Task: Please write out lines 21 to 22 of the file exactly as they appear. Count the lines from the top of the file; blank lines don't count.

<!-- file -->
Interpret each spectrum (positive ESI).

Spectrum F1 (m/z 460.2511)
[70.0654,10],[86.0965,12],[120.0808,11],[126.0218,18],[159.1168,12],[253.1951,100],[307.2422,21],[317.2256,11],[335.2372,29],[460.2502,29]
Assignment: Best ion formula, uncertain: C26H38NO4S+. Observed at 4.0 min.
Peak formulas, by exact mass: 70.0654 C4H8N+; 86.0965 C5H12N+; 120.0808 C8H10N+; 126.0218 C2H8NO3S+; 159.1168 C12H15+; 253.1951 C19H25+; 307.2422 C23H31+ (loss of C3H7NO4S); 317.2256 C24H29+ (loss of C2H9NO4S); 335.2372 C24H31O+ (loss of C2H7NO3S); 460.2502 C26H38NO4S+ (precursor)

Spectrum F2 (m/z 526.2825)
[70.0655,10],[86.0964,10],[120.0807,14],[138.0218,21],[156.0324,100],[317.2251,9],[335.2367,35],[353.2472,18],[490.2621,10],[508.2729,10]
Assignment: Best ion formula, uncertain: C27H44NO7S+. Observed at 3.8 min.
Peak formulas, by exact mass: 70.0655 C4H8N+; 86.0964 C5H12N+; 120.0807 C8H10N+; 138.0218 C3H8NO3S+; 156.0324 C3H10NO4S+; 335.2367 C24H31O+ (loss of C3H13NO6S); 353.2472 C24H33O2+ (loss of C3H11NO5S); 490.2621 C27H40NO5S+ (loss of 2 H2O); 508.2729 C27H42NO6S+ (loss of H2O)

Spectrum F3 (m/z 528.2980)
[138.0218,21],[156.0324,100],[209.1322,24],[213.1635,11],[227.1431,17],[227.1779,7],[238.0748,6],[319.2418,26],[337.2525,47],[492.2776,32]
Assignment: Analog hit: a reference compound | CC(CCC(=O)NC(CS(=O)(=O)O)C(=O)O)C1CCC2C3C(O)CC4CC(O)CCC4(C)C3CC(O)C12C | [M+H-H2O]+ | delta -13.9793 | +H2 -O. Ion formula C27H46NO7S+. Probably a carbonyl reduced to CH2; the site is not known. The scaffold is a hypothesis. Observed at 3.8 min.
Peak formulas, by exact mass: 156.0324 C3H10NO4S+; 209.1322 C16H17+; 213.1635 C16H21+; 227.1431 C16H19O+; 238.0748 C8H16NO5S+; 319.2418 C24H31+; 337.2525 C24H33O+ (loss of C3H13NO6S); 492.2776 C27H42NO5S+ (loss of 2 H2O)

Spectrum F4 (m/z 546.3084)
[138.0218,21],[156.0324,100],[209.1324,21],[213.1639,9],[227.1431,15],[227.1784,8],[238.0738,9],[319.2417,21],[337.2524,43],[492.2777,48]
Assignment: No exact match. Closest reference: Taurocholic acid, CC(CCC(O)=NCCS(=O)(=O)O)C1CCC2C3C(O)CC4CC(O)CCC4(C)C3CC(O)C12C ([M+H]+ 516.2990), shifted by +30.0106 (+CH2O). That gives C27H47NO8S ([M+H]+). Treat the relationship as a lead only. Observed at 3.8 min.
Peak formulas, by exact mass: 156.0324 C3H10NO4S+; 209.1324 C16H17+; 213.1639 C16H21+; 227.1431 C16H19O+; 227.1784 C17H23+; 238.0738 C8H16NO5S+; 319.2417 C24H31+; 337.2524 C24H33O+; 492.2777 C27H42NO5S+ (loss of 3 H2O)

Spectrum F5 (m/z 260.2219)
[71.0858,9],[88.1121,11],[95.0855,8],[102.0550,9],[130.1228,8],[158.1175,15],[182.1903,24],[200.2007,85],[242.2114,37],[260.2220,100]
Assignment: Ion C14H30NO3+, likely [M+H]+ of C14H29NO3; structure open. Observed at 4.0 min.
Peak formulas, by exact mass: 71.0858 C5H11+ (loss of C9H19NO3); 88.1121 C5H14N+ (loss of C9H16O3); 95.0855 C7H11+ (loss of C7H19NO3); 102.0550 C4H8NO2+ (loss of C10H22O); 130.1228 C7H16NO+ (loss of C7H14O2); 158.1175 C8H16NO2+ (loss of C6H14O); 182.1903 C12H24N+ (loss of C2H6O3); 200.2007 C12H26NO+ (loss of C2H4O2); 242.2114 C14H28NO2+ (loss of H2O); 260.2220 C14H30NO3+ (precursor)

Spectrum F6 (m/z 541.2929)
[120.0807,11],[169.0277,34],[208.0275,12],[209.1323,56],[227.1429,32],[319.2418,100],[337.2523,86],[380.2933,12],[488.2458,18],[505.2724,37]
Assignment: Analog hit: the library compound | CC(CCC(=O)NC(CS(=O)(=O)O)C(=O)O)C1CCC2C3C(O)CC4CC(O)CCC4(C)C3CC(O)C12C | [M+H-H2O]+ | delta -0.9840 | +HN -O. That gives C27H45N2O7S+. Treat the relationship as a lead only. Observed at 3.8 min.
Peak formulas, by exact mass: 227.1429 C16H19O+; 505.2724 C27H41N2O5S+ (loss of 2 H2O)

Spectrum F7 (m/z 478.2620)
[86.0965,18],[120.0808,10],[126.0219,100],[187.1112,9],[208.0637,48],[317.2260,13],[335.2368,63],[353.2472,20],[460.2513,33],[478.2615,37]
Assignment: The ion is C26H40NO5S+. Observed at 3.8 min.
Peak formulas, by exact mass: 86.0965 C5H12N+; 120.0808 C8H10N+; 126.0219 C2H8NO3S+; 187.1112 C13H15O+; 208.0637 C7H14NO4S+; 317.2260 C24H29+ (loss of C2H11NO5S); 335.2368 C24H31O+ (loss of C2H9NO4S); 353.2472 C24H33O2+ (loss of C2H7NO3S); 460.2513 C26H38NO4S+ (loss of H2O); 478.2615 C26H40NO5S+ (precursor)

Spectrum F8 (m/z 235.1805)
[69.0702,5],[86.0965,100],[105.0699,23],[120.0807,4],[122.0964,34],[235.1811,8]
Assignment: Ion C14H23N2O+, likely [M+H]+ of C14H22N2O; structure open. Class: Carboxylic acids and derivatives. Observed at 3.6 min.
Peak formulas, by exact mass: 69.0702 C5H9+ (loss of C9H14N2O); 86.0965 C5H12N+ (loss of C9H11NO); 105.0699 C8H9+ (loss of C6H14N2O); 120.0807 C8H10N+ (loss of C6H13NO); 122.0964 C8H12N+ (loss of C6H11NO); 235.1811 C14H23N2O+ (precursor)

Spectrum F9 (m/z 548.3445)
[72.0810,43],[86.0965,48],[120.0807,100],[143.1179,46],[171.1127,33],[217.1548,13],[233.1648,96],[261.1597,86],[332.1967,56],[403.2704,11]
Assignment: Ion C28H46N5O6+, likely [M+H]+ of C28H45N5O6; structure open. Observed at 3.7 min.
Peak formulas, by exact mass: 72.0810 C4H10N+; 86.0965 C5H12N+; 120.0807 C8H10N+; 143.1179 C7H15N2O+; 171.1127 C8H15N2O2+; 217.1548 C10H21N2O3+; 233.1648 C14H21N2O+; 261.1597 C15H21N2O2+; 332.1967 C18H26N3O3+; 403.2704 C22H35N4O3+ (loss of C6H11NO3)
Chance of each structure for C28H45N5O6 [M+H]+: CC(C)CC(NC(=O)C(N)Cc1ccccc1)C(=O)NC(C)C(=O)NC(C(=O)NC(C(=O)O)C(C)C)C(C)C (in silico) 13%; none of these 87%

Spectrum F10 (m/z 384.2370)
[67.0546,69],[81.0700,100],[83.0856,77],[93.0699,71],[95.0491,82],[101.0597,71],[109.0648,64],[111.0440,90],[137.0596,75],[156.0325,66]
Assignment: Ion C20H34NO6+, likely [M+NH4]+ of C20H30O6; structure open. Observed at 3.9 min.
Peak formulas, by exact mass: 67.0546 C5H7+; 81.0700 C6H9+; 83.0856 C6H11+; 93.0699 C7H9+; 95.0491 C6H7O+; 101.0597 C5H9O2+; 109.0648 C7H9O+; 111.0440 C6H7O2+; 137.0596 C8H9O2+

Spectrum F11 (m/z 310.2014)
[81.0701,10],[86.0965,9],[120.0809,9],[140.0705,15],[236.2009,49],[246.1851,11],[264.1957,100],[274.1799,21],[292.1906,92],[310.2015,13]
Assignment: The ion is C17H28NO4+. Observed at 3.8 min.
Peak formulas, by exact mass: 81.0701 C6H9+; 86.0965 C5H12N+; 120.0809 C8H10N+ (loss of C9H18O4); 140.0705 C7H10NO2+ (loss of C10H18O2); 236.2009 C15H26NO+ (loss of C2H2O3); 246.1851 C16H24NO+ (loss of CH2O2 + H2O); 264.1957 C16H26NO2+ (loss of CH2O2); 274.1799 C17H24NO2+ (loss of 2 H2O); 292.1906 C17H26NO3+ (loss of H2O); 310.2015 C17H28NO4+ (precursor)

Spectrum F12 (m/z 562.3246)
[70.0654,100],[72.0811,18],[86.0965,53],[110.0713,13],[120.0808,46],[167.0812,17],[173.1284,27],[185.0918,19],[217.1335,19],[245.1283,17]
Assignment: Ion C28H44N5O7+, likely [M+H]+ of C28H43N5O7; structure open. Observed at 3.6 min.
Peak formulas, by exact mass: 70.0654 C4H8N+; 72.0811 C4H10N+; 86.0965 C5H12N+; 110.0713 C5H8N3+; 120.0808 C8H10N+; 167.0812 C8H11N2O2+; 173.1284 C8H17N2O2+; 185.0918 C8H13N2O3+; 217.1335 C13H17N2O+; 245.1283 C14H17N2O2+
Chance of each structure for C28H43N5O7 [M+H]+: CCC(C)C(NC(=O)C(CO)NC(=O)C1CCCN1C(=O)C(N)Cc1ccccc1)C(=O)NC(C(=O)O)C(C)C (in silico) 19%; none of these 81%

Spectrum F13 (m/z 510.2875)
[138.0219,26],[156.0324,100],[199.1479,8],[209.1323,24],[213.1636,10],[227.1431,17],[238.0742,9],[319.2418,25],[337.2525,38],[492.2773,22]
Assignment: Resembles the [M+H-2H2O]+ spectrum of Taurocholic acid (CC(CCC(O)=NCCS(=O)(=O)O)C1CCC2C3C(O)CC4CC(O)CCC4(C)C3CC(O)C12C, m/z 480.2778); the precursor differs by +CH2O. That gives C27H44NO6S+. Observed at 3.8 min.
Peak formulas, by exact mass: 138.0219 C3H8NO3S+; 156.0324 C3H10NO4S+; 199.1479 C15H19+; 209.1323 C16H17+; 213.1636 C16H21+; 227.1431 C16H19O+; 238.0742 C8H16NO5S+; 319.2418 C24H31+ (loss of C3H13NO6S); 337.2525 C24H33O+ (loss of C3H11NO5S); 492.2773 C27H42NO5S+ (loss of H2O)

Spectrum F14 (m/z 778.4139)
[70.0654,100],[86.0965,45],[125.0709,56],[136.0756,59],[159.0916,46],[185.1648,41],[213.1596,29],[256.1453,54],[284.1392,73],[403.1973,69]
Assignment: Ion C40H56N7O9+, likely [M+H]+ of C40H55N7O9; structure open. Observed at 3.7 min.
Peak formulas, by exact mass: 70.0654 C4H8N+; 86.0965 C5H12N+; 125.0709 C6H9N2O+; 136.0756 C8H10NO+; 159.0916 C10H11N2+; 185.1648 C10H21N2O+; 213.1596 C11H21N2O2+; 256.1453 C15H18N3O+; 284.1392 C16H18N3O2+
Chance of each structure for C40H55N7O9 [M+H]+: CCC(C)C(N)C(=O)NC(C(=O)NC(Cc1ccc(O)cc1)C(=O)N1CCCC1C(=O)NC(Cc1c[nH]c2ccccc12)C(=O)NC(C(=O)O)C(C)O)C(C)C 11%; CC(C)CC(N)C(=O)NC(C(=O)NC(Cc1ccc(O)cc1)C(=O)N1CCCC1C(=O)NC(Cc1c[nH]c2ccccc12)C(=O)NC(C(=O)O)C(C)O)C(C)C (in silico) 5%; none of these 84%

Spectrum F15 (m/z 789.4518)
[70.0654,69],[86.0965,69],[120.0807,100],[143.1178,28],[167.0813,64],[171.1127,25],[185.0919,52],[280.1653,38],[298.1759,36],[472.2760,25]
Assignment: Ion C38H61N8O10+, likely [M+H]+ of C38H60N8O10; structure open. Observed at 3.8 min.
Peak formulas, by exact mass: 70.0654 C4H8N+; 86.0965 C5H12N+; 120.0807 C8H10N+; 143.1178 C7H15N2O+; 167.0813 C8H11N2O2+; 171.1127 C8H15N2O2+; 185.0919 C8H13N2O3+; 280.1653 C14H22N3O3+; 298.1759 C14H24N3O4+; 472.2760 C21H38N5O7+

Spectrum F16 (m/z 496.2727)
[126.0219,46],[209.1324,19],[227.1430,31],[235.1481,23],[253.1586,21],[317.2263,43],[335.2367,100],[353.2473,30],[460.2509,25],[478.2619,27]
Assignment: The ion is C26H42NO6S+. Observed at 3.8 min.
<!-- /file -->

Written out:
Peak formulas, by exact mass: 71.0858 C5H11+ (loss of C9H19NO3); 88.1121 C5H14N+ (loss of C9H16O3); 95.0855 C7H11+ (loss of C7H19NO3); 102.0550 C4H8NO2+ (loss of C10H22O); 130.1228 C7H16NO+ (loss of C7H14O2); 158.1175 C8H16NO2+ (loss of C6H14O); 182.1903 C12H24N+ (loss of C2H6O3); 200.2007 C12H26NO+ (loss of C2H4O2); 242.2114 C14H28NO2+ (loss of H2O); 260.2220 C14H30NO3+ (precursor)

Spectrum F6 (m/z 541.2929)